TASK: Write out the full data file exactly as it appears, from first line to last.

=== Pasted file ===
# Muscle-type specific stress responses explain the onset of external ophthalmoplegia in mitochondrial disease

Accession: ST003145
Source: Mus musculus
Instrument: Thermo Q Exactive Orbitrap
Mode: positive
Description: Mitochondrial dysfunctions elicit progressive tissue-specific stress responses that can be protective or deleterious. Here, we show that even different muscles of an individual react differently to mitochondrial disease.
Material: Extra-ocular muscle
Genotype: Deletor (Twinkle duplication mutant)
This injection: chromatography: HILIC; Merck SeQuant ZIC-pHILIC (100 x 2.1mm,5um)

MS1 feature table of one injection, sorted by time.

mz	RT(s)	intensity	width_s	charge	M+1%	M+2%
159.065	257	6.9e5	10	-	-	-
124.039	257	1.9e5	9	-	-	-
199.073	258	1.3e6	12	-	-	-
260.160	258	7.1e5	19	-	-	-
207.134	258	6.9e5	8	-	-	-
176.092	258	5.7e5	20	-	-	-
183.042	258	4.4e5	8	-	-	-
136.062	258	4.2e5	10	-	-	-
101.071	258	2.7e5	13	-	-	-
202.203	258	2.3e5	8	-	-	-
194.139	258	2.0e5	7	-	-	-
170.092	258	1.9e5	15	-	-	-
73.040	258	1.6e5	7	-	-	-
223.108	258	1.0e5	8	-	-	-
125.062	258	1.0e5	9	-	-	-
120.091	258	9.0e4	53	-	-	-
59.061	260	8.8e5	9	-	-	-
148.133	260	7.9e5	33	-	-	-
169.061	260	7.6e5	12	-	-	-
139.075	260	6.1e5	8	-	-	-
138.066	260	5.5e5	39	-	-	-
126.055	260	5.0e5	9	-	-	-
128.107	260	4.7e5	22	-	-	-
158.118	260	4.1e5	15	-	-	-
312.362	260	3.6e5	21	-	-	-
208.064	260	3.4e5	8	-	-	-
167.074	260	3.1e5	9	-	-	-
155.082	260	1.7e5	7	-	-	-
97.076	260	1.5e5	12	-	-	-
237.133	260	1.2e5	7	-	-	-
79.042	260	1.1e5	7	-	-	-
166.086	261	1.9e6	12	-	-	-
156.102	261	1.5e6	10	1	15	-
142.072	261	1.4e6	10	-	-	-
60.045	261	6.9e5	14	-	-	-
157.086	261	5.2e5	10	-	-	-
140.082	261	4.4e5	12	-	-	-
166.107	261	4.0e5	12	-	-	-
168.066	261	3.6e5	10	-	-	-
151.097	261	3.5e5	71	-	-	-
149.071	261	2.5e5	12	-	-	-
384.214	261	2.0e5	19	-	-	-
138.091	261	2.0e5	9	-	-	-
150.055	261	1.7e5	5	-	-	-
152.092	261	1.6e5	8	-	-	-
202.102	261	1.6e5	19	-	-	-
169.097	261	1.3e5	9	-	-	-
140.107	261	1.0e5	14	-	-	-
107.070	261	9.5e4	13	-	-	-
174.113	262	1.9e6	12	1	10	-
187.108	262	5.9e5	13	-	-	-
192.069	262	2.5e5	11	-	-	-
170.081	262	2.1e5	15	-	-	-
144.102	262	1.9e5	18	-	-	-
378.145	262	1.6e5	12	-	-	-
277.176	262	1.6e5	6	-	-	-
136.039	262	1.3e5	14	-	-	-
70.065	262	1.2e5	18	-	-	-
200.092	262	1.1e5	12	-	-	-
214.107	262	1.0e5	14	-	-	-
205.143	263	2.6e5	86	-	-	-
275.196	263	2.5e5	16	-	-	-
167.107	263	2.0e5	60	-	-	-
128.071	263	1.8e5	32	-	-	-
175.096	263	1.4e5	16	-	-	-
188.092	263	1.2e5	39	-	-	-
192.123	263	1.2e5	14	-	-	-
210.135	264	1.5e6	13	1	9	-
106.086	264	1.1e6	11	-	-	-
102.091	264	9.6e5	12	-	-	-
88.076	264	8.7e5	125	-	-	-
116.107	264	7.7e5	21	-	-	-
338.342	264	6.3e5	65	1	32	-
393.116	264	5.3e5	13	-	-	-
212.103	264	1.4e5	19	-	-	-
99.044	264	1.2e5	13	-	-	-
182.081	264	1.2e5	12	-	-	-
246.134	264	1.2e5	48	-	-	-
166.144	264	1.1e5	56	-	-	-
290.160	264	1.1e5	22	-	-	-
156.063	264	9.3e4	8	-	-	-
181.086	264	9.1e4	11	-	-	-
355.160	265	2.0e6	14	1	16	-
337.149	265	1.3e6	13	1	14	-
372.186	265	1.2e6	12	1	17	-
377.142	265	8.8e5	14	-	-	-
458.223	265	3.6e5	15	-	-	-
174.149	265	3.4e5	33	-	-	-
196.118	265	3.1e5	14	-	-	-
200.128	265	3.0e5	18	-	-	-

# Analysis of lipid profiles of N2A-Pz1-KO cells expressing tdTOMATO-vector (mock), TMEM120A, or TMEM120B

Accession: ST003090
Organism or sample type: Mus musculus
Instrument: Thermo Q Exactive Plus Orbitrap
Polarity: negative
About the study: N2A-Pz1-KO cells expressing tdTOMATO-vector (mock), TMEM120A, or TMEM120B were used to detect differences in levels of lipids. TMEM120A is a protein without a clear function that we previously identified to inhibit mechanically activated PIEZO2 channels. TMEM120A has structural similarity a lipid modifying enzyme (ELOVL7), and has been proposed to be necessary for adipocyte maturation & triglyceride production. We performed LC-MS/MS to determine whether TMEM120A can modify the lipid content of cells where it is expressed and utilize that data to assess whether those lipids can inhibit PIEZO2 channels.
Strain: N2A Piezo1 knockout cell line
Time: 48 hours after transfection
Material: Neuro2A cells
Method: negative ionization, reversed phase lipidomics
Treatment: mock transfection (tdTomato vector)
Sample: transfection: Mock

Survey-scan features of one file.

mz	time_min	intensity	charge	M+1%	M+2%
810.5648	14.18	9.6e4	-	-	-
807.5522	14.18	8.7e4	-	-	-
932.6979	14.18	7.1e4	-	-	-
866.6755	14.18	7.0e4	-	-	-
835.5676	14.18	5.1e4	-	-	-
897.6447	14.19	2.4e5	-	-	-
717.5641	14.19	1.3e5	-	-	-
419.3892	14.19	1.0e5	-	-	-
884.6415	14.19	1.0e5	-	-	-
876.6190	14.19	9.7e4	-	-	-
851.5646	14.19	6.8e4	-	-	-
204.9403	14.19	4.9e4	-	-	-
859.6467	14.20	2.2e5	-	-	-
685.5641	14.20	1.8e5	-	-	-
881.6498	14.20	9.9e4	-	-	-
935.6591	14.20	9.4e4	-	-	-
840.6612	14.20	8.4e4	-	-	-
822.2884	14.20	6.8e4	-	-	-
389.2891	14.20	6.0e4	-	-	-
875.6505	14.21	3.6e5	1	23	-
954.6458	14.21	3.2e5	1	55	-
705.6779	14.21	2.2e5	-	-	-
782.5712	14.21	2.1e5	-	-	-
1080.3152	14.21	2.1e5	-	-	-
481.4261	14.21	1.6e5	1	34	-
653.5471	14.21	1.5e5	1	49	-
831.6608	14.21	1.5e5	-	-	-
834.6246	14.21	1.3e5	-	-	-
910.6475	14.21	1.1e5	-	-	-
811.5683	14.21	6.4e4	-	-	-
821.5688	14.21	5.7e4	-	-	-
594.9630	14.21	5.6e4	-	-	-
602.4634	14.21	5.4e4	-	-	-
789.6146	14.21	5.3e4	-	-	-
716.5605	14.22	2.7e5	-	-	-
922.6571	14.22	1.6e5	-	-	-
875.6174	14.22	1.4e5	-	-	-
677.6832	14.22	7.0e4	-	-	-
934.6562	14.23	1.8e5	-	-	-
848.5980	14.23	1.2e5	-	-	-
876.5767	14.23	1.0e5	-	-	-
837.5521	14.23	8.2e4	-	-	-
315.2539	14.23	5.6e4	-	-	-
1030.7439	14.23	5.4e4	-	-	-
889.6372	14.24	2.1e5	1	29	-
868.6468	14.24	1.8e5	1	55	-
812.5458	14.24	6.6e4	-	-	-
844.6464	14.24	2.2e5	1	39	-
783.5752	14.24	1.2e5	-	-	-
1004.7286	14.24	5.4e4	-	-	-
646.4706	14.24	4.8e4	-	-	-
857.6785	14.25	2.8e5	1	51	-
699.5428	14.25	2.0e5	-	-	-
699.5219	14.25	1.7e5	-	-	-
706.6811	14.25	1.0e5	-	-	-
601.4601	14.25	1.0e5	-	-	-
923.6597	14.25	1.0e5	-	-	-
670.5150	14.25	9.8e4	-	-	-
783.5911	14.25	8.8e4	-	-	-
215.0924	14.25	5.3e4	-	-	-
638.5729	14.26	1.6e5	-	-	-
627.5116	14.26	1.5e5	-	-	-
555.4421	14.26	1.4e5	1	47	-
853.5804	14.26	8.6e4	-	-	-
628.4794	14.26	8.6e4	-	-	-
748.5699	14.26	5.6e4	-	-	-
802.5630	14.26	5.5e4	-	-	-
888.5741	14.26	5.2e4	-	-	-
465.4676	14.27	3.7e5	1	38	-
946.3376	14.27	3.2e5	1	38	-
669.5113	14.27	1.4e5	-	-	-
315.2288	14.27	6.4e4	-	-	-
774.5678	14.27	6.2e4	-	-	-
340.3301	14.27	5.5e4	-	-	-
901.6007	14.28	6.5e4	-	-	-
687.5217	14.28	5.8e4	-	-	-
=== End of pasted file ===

# Muscle-type specific stress responses explain the onset of external ophthalmoplegia in mitochondrial disease

Accession: ST003145
Source: Mus musculus
Instrument: Thermo Q Exactive Orbitrap
Mode: positive
Description: Mitochondrial dysfunctions elicit progressive tissue-specific stress responses that can be protective or deleterious. Here, we show that even different muscles of an individual react differently to mitochondrial disease.
Material: Extra-ocular muscle
Genotype: Deletor (Twinkle duplication mutant)
This injection: chromatography: HILIC; Merck SeQuant ZIC-pHILIC (100 x 2.1mm,5um)

MS1 feature table of one injection, sorted by time.

mz	RT(s)	intensity	width_s	charge	M+1%	M+2%
159.065	257	6.9e5	10	-	-	-
124.039	257	1.9e5	9	-	-	-
199.073	258	1.3e6	12	-	-	-
260.160	258	7.1e5	19	-	-	-
207.134	258	6.9e5	8	-	-	-
176.092	258	5.7e5	20	-	-	-
183.042	258	4.4e5	8	-	-	-
136.062	258	4.2e5	10	-	-	-
101.071	258	2.7e5	13	-	-	-
202.203	258	2.3e5	8	-	-	-
194.139	258	2.0e5	7	-	-	-
170.092	258	1.9e5	15	-	-	-
73.040	258	1.6e5	7	-	-	-
223.108	258	1.0e5	8	-	-	-
125.062	258	1.0e5	9	-	-	-
120.091	258	9.0e4	53	-	-	-
59.061	260	8.8e5	9	-	-	-
148.133	260	7.9e5	33	-	-	-
169.061	260	7.6e5	12	-	-	-
139.075	260	6.1e5	8	-	-	-
138.066	260	5.5e5	39	-	-	-
126.055	260	5.0e5	9	-	-	-
128.107	260	4.7e5	22	-	-	-
158.118	260	4.1e5	15	-	-	-
312.362	260	3.6e5	21	-	-	-
208.064	260	3.4e5	8	-	-	-
167.074	260	3.1e5	9	-	-	-
155.082	260	1.7e5	7	-	-	-
97.076	260	1.5e5	12	-	-	-
237.133	260	1.2e5	7	-	-	-
79.042	260	1.1e5	7	-	-	-
166.086	261	1.9e6	12	-	-	-
156.102	261	1.5e6	10	1	15	-
142.072	261	1.4e6	10	-	-	-
60.045	261	6.9e5	14	-	-	-
157.086	261	5.2e5	10	-	-	-
140.082	261	4.4e5	12	-	-	-
166.107	261	4.0e5	12	-	-	-
168.066	261	3.6e5	10	-	-	-
151.097	261	3.5e5	71	-	-	-
149.071	261	2.5e5	12	-	-	-
384.214	261	2.0e5	19	-	-	-
138.091	261	2.0e5	9	-	-	-
150.055	261	1.7e5	5	-	-	-
152.092	261	1.6e5	8	-	-	-
202.102	261	1.6e5	19	-	-	-
169.097	261	1.3e5	9	-	-	-
140.107	261	1.0e5	14	-	-	-
107.070	261	9.5e4	13	-	-	-
174.113	262	1.9e6	12	1	10	-
187.108	262	5.9e5	13	-	-	-
192.069	262	2.5e5	11	-	-	-
170.081	262	2.1e5	15	-	-	-
144.102	262	1.9e5	18	-	-	-
378.145	262	1.6e5	12	-	-	-
277.176	262	1.6e5	6	-	-	-
136.039	262	1.3e5	14	-	-	-
70.065	262	1.2e5	18	-	-	-
200.092	262	1.1e5	12	-	-	-
214.107	262	1.0e5	14	-	-	-
205.143	263	2.6e5	86	-	-	-
275.196	263	2.5e5	16	-	-	-
167.107	263	2.0e5	60	-	-	-
128.071	263	1.8e5	32	-	-	-
175.096	263	1.4e5	16	-	-	-
188.092	263	1.2e5	39	-	-	-
192.123	263	1.2e5	14	-	-	-
210.135	264	1.5e6	13	1	9	-
106.086	264	1.1e6	11	-	-	-
102.091	264	9.6e5	12	-	-	-
88.076	264	8.7e5	125	-	-	-
116.107	264	7.7e5	21	-	-	-
338.342	264	6.3e5	65	1	32	-
393.116	264	5.3e5	13	-	-	-
212.103	264	1.4e5	19	-	-	-
99.044	264	1.2e5	13	-	-	-
182.081	264	1.2e5	12	-	-	-
246.134	264	1.2e5	48	-	-	-
166.144	264	1.1e5	56	-	-	-
290.160	264	1.1e5	22	-	-	-
156.063	264	9.3e4	8	-	-	-
181.086	264	9.1e4	11	-	-	-
355.160	265	2.0e6	14	1	16	-
337.149	265	1.3e6	13	1	14	-
372.186	265	1.2e6	12	1	17	-
377.142	265	8.8e5	14	-	-	-
458.223	265	3.6e5	15	-	-	-
174.149	265	3.4e5	33	-	-	-
196.118	265	3.1e5	14	-	-	-
200.128	265	3.0e5	18	-	-	-

# Analysis of lipid profiles of N2A-Pz1-KO cells expressing tdTOMATO-vector (mock), TMEM120A, or TMEM120B

Accession: ST003090
Organism or sample type: Mus musculus
Instrument: Thermo Q Exactive Plus Orbitrap
Polarity: negative
About the study: N2A-Pz1-KO cells expressing tdTOMATO-vector (mock), TMEM120A, or TMEM120B were used to detect differences in levels of lipids. TMEM120A is a protein without a clear function that we previously identified to inhibit mechanically activated PIEZO2 channels. TMEM120A has structural similarity a lipid modifying enzyme (ELOVL7), and has been proposed to be necessary for adipocyte maturation & triglyceride production. We performed LC-MS/MS to determine whether TMEM120A can modify the lipid content of cells where it is expressed and utilize that data to assess whether those lipids can inhibit PIEZO2 channels.
Strain: N2A Piezo1 knockout cell line
Time: 48 hours after transfection
Material: Neuro2A cells
Method: negative ionization, reversed phase lipidomics
Treatment: mock transfection (tdTomato vector)
Sample: transfection: Mock

Survey-scan features of one file.

mz	time_min	intensity	charge	M+1%	M+2%
810.5648	14.18	9.6e4	-	-	-
807.5522	14.18	8.7e4	-	-	-
932.6979	14.18	7.1e4	-	-	-
866.6755	14.18	7.0e4	-	-	-
835.5676	14.18	5.1e4	-	-	-
897.6447	14.19	2.4e5	-	-	-
717.5641	14.19	1.3e5	-	-	-
419.3892	14.19	1.0e5	-	-	-
884.6415	14.19	1.0e5	-	-	-
876.6190	14.19	9.7e4	-	-	-
851.5646	14.19	6.8e4	-	-	-
204.9403	14.19	4.9e4	-	-	-
859.6467	14.20	2.2e5	-	-	-
685.5641	14.20	1.8e5	-	-	-
881.6498	14.20	9.9e4	-	-	-
935.6591	14.20	9.4e4	-	-	-
840.6612	14.20	8.4e4	-	-	-
822.2884	14.20	6.8e4	-	-	-
389.2891	14.20	6.0e4	-	-	-
875.6505	14.21	3.6e5	1	23	-
954.6458	14.21	3.2e5	1	55	-
705.6779	14.21	2.2e5	-	-	-
782.5712	14.21	2.1e5	-	-	-
1080.3152	14.21	2.1e5	-	-	-
481.4261	14.21	1.6e5	1	34	-
653.5471	14.21	1.5e5	1	49	-
831.6608	14.21	1.5e5	-	-	-
834.6246	14.21	1.3e5	-	-	-
910.6475	14.21	1.1e5	-	-	-
811.5683	14.21	6.4e4	-	-	-
821.5688	14.21	5.7e4	-	-	-
594.9630	14.21	5.6e4	-	-	-
602.4634	14.21	5.4e4	-	-	-
789.6146	14.21	5.3e4	-	-	-
716.5605	14.22	2.7e5	-	-	-
922.6571	14.22	1.6e5	-	-	-
875.6174	14.22	1.4e5	-	-	-
677.6832	14.22	7.0e4	-	-	-
934.6562	14.23	1.8e5	-	-	-
848.5980	14.23	1.2e5	-	-	-
876.5767	14.23	1.0e5	-	-	-
837.5521	14.23	8.2e4	-	-	-
315.2539	14.23	5.6e4	-	-	-
1030.7439	14.23	5.4e4	-	-	-
889.6372	14.24	2.1e5	1	29	-
868.6468	14.24	1.8e5	1	55	-
812.5458	14.24	6.6e4	-	-	-
844.6464	14.24	2.2e5	1	39	-
783.5752	14.24	1.2e5	-	-	-
1004.7286	14.24	5.4e4	-	-	-
646.4706	14.24	4.8e4	-	-	-
857.6785	14.25	2.8e5	1	51	-
699.5428	14.25	2.0e5	-	-	-
699.5219	14.25	1.7e5	-	-	-
706.6811	14.25	1.0e5	-	-	-
601.4601	14.25	1.0e5	-	-	-
923.6597	14.25	1.0e5	-	-	-
670.5150	14.25	9.8e4	-	-	-
783.5911	14.25	8.8e4	-	-	-
215.0924	14.25	5.3e4	-	-	-
638.5729	14.26	1.6e5	-	-	-
627.5116	14.26	1.5e5	-	-	-
555.4421	14.26	1.4e5	1	47	-
853.5804	14.26	8.6e4	-	-	-
628.4794	14.26	8.6e4	-	-	-
748.5699	14.26	5.6e4	-	-	-
802.5630	14.26	5.5e4	-	-	-
888.5741	14.26	5.2e4	-	-	-
465.4676	14.27	3.7e5	1	38	-
946.3376	14.27	3.2e5	1	38	-
669.5113	14.27	1.4e5	-	-	-
315.2288	14.27	6.4e4	-	-	-
774.5678	14.27	6.2e4	-	-	-
340.3301	14.27	5.5e4	-	-	-
901.6007	14.28	6.5e4	-	-	-
687.5217	14.28	5.8e4	-	-	-